down routine services and impeded daily operation
of health and social services for the approximately 1.7
million residents. Hurricane Wilma resulted in an esti-
mated 41 deaths (9 in Broward County)4and was de-
termined to be the third costliest storm in US history,
with damages estimated at $14.4 billion.5
On October 28, 2005, United States Public Health Ser-
vice (USPHS) officers were deployed at the request of
state and local health authorities to the Broward County
Health Department (BCHD) to staff mobile medical
clinics in order to augment local relief efforts and to de-
liver medical services to the areas most heavily affected
by Hurricane Wilma. Nine mobile medical vans were
staffed with USPHS, local health department, and De-
partment of Veterans’ Affairs (DVA) personnel, as well
as Centers for Disease Control and Prevention (CDC)
Public Health Advisors (PHAs) stationed within the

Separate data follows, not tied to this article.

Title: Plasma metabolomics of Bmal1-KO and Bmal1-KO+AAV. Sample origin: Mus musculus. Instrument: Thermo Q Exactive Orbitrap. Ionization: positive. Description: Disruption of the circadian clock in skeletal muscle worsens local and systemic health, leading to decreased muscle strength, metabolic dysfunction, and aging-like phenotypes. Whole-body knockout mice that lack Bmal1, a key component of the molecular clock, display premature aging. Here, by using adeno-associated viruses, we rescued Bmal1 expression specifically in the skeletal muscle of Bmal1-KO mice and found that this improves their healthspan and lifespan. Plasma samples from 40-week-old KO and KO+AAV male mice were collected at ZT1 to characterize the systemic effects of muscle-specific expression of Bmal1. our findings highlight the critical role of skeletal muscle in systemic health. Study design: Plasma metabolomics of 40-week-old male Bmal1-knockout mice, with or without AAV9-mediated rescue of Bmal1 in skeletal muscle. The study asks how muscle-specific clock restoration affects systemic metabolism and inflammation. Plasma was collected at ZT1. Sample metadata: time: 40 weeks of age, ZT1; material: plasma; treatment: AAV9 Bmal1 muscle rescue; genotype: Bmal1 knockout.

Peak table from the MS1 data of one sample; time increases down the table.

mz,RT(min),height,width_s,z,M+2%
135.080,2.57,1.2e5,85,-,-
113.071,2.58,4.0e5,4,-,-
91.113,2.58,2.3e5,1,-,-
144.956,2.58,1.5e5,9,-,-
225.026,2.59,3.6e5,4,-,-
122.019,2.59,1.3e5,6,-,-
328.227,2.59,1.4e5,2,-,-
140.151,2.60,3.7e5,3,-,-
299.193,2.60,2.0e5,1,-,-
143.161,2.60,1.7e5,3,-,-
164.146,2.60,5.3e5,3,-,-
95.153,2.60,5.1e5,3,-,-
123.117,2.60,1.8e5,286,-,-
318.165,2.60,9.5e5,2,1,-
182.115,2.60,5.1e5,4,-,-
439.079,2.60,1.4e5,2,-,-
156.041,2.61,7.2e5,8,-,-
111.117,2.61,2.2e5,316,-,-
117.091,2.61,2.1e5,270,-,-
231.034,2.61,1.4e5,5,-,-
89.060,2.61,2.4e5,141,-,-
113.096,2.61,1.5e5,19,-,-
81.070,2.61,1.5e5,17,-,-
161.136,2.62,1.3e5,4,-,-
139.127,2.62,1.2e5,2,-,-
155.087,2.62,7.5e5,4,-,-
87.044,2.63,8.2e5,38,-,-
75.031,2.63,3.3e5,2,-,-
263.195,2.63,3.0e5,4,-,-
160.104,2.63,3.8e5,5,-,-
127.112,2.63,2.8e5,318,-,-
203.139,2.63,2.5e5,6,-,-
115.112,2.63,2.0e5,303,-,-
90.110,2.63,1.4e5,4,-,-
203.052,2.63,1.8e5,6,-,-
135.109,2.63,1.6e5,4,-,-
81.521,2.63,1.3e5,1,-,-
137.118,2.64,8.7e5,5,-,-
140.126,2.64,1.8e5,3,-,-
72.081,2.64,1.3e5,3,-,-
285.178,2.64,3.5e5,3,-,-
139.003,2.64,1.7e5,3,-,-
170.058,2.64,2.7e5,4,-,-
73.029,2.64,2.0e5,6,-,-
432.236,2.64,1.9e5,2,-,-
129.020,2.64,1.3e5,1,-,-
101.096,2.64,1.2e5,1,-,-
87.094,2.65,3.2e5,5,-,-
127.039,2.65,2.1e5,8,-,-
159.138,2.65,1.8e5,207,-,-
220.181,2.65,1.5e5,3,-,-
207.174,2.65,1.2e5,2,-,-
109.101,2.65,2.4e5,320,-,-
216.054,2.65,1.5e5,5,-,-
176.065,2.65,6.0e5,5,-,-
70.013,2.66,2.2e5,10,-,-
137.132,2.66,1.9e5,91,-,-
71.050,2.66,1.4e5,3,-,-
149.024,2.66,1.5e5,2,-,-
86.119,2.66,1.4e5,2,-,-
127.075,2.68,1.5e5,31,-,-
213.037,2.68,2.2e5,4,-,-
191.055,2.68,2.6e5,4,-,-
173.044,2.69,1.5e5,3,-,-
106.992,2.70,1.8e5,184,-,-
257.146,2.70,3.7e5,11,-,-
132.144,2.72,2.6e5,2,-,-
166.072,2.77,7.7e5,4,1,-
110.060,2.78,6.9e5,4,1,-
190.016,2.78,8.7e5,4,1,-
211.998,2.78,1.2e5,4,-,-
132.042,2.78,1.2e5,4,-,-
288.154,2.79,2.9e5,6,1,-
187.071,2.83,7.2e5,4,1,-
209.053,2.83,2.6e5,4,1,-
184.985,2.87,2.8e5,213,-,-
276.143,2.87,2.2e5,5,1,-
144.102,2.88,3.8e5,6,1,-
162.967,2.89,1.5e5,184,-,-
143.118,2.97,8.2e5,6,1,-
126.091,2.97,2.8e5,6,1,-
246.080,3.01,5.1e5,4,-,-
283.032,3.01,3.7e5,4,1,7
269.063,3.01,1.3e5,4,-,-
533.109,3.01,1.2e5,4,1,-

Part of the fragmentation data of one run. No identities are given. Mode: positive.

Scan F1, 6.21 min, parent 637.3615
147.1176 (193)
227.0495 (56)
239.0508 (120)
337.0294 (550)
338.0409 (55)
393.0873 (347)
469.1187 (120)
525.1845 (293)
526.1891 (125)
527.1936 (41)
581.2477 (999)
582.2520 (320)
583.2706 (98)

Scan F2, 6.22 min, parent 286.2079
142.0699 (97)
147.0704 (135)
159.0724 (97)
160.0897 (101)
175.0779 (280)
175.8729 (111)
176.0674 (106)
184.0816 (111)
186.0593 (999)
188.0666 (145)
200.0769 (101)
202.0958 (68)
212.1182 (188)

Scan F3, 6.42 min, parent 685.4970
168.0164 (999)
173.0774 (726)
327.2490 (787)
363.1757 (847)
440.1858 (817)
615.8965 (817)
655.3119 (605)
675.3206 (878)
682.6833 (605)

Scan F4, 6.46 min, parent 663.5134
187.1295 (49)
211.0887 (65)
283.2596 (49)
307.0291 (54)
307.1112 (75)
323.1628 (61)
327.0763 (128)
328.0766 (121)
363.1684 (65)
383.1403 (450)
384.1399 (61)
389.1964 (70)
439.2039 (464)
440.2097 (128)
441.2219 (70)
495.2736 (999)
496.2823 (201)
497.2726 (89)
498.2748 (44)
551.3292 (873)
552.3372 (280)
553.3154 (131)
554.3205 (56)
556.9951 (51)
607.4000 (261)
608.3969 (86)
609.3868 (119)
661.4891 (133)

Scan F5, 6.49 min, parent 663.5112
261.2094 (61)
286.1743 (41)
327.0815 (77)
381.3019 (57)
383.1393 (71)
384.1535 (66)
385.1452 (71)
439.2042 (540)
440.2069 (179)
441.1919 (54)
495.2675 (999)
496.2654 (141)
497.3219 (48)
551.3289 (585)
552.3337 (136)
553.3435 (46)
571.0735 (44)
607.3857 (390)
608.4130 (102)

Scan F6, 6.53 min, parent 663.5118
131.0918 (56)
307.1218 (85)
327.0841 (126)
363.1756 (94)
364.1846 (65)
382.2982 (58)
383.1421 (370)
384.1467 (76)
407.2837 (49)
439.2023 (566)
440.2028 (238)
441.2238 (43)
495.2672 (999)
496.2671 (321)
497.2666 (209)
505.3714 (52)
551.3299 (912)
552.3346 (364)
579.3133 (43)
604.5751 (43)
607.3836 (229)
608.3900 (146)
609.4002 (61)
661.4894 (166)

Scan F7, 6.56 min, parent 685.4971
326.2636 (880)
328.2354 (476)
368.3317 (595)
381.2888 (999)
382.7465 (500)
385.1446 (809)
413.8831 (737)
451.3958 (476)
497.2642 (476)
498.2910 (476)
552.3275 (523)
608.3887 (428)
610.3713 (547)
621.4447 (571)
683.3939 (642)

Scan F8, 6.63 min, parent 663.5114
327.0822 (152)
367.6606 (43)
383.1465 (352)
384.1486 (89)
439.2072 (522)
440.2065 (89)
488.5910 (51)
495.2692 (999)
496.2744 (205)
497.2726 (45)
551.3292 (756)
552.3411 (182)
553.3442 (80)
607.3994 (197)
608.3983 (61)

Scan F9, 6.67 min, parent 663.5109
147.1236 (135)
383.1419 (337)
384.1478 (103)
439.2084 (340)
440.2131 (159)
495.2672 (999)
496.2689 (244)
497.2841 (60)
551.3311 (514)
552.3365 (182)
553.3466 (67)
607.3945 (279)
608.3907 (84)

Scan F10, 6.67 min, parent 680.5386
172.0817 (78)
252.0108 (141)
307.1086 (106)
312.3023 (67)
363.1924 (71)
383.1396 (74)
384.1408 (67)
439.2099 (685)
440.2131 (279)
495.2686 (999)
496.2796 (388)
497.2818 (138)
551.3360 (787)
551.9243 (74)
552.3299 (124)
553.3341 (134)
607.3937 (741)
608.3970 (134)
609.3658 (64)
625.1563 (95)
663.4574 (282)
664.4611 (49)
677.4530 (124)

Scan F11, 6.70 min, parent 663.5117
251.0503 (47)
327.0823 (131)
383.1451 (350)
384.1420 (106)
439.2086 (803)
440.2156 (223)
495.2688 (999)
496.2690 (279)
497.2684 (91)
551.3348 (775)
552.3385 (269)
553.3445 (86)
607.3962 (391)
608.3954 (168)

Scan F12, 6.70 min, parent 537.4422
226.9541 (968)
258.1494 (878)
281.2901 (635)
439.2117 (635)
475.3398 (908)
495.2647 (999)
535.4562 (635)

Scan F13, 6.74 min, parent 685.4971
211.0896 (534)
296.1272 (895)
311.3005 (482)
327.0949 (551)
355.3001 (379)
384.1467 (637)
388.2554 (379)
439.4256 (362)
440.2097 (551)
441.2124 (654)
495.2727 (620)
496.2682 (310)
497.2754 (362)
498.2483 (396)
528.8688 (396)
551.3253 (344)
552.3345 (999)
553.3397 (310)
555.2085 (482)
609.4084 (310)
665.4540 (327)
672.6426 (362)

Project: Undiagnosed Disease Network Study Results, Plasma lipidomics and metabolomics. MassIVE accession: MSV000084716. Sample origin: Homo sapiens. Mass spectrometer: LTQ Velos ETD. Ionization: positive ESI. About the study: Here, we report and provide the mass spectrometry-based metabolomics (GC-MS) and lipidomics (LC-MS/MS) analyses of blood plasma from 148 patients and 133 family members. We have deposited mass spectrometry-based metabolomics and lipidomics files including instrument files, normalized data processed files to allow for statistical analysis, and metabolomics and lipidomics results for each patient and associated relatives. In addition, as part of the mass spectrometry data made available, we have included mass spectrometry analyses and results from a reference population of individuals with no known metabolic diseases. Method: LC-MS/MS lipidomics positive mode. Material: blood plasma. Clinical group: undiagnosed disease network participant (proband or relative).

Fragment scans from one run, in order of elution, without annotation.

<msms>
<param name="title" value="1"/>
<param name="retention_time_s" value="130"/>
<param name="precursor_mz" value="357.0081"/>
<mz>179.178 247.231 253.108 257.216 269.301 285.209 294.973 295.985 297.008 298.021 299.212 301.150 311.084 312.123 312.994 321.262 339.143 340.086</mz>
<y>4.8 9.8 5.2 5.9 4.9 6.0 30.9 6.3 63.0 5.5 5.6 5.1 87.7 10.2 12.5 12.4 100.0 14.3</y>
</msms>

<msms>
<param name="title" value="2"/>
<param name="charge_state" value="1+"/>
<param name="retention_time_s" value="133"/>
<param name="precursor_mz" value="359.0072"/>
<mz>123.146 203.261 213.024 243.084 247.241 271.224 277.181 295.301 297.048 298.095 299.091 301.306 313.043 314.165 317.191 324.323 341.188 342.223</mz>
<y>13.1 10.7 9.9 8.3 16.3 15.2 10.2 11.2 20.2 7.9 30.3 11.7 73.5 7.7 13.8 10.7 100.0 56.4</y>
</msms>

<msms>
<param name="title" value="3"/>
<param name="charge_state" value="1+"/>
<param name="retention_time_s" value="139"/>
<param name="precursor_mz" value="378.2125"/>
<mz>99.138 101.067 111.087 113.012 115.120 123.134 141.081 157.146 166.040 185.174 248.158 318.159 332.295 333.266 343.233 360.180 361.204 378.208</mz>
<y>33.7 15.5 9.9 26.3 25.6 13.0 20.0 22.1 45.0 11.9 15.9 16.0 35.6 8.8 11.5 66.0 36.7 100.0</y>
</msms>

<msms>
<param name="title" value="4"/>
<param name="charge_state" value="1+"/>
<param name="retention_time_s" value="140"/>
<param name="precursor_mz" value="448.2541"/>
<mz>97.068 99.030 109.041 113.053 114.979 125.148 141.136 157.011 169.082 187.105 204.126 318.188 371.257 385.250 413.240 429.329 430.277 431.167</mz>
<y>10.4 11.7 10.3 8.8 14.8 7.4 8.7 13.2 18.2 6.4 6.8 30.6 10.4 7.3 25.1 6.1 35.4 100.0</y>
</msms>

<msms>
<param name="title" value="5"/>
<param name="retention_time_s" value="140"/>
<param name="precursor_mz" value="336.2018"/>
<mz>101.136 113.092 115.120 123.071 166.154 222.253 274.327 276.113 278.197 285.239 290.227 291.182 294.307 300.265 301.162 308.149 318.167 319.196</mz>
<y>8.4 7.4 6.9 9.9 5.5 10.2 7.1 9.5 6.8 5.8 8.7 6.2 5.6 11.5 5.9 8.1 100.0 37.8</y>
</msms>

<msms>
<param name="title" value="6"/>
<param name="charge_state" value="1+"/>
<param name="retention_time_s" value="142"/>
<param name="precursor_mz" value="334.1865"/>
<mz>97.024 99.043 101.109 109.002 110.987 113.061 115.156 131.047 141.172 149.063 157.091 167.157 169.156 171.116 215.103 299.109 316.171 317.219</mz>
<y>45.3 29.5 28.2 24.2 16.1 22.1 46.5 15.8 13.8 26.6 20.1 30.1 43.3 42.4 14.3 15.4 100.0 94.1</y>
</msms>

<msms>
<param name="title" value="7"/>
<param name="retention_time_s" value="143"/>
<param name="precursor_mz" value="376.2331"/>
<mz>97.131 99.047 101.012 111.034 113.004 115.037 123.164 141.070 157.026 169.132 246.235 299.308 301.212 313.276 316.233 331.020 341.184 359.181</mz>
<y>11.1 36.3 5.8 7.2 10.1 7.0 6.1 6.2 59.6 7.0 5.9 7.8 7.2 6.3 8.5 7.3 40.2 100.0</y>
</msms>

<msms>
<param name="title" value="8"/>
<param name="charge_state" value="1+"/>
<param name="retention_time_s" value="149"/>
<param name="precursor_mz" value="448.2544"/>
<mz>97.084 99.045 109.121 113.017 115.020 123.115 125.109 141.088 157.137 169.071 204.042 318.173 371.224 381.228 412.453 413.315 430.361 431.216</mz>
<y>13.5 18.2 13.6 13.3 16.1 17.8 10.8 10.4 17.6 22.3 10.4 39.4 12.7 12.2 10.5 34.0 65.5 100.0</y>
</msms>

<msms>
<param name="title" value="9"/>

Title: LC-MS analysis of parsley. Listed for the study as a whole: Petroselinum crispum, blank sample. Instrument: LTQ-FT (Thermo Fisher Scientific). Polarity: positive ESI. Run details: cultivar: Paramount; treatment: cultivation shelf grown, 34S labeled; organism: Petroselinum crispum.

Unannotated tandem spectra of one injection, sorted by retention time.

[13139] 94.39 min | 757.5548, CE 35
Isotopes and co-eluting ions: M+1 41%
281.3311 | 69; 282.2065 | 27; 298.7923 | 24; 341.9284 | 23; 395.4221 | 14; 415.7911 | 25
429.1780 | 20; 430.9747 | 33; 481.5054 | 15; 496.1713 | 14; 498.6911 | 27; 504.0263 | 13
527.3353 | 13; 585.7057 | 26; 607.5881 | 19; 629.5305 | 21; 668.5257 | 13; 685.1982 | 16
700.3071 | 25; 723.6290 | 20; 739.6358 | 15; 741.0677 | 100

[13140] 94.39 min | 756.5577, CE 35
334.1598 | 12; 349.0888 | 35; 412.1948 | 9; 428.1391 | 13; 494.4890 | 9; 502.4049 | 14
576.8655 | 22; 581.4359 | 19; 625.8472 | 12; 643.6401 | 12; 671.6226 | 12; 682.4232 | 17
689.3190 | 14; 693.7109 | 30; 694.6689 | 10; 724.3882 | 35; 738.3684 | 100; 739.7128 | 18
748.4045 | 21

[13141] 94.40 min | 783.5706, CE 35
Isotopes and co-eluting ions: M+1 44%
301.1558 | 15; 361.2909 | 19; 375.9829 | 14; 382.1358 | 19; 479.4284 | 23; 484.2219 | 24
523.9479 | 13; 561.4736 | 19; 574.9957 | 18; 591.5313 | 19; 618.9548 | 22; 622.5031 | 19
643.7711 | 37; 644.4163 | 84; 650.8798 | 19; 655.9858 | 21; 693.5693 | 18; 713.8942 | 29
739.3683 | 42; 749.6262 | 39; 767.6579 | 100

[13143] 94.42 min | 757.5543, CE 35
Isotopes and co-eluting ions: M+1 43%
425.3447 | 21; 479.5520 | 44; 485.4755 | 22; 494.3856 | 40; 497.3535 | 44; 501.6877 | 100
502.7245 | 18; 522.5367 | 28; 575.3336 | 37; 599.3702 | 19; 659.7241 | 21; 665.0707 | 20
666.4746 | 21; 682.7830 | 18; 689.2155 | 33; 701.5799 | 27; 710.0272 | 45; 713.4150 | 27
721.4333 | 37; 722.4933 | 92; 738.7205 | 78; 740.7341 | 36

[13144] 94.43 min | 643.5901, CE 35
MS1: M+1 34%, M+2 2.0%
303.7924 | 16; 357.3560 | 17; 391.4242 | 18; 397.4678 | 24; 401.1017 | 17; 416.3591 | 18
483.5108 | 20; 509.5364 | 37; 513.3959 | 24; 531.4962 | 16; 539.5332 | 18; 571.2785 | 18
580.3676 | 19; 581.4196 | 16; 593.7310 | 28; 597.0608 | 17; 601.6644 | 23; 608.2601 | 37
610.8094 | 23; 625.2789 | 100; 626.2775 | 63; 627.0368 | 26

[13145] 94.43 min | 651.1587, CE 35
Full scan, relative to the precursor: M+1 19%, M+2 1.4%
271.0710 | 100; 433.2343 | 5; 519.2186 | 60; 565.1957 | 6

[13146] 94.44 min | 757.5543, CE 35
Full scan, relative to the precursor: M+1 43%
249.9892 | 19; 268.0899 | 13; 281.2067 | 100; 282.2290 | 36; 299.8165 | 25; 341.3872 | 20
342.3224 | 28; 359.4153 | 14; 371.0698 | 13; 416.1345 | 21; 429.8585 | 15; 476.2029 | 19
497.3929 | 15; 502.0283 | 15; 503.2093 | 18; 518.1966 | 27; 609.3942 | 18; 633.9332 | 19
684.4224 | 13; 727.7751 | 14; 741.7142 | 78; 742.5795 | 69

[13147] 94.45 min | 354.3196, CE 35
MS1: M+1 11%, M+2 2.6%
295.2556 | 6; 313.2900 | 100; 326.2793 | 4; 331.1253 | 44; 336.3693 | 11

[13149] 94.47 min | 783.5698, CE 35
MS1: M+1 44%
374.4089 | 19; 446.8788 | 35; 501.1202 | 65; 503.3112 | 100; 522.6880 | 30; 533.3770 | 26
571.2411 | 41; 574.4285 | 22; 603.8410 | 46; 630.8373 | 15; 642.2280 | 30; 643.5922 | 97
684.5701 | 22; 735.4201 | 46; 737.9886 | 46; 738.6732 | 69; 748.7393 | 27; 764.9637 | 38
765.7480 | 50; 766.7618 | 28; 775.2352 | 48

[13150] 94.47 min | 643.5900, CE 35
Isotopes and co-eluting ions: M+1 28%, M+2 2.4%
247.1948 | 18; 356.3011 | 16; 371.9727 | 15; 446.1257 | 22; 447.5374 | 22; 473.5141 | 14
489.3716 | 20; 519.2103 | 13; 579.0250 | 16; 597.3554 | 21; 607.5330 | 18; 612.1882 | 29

state of Florida. These mobile teams were dispatched
to multistory retirement communities, mobile home
parks, low-income housing facilities, and other areas
that experienced significant structural damage and/or
that requested medical assistance due to the inability of
residents to leave their premises and access local medi-
cal facilities. Because of the widespread power outages
lasting up to 3 weeks in Broward County, many res-
idents with limited mobility living above the ground
level were trapped in their homes with limited supplies
due to inoperable elevators. This was compounded by
the disruption of telephone communications necessi-
tating door-to-door assessment of medical need. Many
of these communities as well as other low-income com-
munities heavily affected by the storm were identified
as priority areas needing medical assistance. The out-